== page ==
Monday, October 12, 2009

Questions of the Week - 10-09-2009 - Answered

Background to last week's questions can be found at original posting here.

Questions of the Week:
1) What is the intended goal of Navy and Marine Corps JAG study?
ANS: According to the conference committee, the goal is to determine how many more military lawyers are needed. The committee said it has noted "with concern, the increasing demands being placed upon judge advocates in the Navy and Marine Corps to fulfill critically important wartime legal roles with minimal or no commensurate increases in judge advocate manning or billets." The conference has also questioned the Marine Corps' decision not to create additional judge advocate billets or to increase judge advocate manning as part of its overall growth in active-duty personnel of 27,000 since 2007. source BLT article: Wanted: More Military Lawyers?
2) Which of the traditional (excluding USCG) military services added the most JAG officers from 2008 to 2009?
ANS: As The National Law Journal reported on June 6, the Navy JAG corps, with approximately 770 judge advocates, has seen the greatest increase from 2008 to 2009-- a 100% jump. (ibid.)
3) Which of the traditional military services added the fewest JAG officers from 2008 to 2009?
ANS: The Marine Corps, with the smallest complement of lawyers at about 440, had only a slight increase.
4) Politics being what it is, dominated by members of the legal profession, can you think of an ulterior motive for the JAG study of the Navy and Marine Corps?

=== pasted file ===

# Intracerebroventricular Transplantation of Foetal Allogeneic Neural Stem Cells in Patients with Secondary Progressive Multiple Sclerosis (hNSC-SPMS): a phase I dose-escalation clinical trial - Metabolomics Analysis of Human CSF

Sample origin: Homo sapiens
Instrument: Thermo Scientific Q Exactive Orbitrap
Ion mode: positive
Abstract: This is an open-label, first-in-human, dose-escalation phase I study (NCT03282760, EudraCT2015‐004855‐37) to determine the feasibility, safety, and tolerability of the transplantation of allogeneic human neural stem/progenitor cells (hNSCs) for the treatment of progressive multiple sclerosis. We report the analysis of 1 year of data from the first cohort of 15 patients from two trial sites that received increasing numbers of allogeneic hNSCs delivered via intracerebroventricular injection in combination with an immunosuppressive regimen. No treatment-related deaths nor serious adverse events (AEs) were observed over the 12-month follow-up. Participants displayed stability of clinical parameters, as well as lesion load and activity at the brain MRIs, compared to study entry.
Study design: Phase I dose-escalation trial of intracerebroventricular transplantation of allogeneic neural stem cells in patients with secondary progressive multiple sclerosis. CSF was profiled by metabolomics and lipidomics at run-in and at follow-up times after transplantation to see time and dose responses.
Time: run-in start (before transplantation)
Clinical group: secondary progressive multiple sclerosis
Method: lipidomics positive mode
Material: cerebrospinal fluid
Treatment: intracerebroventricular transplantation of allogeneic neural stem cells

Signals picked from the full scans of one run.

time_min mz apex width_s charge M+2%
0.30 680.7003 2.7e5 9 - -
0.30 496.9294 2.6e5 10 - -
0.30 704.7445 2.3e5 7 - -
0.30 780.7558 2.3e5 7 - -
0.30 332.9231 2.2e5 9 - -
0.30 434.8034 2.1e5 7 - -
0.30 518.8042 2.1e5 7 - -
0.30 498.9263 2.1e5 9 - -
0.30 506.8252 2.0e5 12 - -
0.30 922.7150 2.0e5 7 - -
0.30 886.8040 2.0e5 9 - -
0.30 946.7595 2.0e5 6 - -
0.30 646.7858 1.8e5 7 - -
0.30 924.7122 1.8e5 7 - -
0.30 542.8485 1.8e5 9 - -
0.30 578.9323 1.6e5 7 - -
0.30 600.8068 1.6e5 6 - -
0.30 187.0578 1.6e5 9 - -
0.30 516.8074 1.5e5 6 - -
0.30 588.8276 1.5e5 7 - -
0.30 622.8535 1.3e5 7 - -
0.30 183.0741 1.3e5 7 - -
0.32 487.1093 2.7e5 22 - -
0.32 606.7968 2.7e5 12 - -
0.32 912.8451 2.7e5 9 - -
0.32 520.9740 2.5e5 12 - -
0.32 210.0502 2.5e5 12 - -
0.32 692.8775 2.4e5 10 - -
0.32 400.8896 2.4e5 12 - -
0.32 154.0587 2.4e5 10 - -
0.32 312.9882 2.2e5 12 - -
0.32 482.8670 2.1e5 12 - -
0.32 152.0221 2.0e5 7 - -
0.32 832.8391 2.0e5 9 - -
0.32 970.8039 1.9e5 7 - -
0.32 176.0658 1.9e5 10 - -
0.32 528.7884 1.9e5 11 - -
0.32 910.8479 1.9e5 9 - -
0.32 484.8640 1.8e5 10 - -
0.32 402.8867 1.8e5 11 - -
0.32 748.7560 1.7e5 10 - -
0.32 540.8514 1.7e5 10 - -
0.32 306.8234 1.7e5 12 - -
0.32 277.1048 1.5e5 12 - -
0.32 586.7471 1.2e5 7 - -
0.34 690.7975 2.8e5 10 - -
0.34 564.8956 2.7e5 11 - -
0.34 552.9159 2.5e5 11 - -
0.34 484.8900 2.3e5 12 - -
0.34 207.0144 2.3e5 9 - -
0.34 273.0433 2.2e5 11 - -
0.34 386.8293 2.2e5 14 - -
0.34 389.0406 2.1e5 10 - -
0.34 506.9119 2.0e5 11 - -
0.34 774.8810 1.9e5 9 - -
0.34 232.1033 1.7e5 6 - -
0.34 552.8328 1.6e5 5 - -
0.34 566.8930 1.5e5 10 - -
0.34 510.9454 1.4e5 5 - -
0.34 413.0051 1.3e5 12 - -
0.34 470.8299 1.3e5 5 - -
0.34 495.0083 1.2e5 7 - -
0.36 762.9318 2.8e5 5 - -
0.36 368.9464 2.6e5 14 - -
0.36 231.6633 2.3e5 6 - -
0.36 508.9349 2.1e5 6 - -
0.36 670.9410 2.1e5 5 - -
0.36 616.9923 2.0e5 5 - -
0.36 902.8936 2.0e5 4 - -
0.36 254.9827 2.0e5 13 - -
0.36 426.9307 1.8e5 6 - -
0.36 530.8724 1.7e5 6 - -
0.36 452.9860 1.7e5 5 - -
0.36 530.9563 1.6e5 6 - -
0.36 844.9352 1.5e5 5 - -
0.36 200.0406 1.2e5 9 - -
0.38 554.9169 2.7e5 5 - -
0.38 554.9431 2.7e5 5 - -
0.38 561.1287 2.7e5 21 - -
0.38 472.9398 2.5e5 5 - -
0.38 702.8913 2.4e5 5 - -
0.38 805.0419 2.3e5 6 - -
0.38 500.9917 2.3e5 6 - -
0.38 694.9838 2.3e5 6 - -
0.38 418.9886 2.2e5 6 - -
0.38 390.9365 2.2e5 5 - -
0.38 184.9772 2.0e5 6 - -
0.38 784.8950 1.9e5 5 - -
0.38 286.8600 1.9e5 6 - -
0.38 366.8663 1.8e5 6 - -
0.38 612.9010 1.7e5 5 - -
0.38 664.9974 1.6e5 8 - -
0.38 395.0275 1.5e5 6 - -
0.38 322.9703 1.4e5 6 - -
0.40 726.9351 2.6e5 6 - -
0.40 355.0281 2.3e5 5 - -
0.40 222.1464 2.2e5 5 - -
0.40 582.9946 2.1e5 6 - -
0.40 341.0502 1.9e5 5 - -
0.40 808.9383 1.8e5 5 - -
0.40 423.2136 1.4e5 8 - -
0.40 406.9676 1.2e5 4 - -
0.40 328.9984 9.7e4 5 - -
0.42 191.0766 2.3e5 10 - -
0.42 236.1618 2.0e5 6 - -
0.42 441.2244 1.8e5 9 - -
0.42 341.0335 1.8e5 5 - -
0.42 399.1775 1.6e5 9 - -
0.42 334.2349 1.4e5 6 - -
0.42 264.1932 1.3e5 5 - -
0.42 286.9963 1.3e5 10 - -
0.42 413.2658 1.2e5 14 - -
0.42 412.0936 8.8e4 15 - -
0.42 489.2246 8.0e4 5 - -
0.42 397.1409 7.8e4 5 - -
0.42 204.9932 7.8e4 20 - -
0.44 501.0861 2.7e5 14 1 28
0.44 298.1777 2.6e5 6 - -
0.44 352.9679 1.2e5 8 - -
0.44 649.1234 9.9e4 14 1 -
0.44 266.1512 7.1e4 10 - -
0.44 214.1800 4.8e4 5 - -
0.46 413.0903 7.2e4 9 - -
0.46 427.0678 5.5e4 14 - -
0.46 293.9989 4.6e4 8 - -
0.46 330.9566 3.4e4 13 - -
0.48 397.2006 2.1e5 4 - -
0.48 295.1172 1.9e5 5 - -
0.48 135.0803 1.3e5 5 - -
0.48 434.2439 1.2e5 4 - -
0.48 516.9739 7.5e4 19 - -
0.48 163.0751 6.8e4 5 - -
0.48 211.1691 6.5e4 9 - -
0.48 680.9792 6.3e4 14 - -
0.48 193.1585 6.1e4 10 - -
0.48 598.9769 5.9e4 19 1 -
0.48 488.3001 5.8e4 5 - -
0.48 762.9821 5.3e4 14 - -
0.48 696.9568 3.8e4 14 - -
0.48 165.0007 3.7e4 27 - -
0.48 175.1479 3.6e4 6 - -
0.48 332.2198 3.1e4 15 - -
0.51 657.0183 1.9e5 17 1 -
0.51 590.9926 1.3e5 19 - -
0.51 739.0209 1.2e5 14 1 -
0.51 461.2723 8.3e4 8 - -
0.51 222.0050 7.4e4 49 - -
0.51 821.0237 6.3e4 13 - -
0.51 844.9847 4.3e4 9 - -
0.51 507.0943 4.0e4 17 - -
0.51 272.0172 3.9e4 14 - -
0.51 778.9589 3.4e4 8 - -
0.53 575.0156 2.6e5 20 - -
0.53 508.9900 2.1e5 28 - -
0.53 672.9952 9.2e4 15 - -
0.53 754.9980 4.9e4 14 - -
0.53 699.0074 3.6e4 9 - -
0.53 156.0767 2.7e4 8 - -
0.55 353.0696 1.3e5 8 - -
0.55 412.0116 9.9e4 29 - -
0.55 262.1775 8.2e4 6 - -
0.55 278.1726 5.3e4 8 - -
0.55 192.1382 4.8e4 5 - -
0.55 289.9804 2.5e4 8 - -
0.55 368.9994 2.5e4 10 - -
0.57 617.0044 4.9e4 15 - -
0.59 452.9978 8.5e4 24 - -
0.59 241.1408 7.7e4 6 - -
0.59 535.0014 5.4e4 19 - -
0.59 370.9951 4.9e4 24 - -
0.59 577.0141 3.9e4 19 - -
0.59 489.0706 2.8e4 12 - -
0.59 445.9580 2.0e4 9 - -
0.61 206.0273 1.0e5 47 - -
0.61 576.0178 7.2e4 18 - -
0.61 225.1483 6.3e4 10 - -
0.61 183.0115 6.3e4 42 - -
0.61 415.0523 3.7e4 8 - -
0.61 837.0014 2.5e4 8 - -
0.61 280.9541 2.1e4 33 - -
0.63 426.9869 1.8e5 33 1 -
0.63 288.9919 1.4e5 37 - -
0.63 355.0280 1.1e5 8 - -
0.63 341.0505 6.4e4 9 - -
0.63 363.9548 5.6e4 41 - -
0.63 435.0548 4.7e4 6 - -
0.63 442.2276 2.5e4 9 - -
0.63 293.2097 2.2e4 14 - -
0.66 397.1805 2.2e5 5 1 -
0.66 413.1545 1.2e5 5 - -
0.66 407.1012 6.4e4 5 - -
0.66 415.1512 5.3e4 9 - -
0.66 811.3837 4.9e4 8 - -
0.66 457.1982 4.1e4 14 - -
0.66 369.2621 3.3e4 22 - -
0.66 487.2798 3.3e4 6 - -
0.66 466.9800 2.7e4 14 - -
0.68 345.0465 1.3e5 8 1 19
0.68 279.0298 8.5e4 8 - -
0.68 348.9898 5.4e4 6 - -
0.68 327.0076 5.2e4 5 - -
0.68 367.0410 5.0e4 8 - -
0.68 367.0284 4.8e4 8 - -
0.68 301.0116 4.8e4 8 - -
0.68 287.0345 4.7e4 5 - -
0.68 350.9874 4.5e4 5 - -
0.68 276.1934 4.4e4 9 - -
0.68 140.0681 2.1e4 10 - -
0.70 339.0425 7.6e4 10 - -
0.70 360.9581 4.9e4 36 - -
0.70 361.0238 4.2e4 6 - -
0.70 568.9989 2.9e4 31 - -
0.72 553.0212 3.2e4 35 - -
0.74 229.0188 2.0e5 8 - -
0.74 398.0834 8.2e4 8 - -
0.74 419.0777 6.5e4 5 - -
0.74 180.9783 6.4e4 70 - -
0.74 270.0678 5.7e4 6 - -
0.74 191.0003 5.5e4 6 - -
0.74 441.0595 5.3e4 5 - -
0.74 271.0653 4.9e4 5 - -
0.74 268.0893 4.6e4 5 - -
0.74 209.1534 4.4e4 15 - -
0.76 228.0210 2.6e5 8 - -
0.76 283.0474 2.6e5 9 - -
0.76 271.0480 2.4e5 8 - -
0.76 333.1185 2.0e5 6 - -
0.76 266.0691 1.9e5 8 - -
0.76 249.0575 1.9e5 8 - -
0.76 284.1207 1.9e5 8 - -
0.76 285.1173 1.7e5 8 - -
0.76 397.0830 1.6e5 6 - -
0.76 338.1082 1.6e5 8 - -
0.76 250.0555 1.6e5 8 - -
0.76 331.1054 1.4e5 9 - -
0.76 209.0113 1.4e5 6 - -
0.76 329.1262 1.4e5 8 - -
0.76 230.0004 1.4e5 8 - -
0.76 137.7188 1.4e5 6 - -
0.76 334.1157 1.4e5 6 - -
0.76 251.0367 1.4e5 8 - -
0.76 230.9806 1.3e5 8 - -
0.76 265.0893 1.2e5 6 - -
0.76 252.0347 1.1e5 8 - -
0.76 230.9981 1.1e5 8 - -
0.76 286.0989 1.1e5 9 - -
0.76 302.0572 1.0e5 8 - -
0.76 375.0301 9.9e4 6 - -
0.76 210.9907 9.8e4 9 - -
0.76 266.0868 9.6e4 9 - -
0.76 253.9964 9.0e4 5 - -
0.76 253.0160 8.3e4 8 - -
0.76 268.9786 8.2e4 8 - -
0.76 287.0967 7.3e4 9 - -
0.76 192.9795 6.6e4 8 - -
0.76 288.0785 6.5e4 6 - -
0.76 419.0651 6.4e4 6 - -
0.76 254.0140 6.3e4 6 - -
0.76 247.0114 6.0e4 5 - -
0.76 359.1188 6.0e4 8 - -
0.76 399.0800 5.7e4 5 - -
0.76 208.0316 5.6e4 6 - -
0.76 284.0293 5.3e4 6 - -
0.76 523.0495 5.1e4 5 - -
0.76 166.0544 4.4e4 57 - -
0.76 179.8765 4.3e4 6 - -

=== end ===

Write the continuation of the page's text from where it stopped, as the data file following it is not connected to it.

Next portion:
ANS: Augmentation of JAG billets justifies higher-ranked officers in the JAG chain of command. Ultimately, Congress will increase pay for all judge advocates.

The war on terrorism has been exploited by the military judge advocates general (JAGs) to increase their numbers. The proliferation of military lawyers is at an all-time high, with Army JAG strength 10 percent larger than it was at the end of the Cold War.

The three senior JAGs for the Army, Navy and Air Force, known as TJAGs, want three-star rank similar to the surgeons general of the services. But they need a larger corps of military lawyers to justify the boost in rank, we are told. Legislation to increase the three-star rank was proposed this year but failed from lack of Pentagon support. source - Inside the Ring, Bill Gertz and Rowan Scarborough, September 15, 2006, The Washington Times.

5) Pictured above (in the original posting) is CAPT Richard Stewart (USN, ret.) now an assistant general counsel for a major telecommunications company. As a civilian military law expert currently featured on the U.S. Navy Judge Advocate General's Corps News & Announcements An interview with a JAG Corps Trailblazer!, would Capt. Stewart be eligible for the panel conducting the Navy & Marine Corps study?
ANS: Yes, certainly, as would many, many more civilian lawyers. The 5 actually placed on such a panel, however, need not even have military service to their credit. What really counts with lawyer-politicians are points with big-name law firms who can hire their lawyer kids.
Juan Caruso detests lawyer-politcians doesn't he?



Post a Comment

<< Home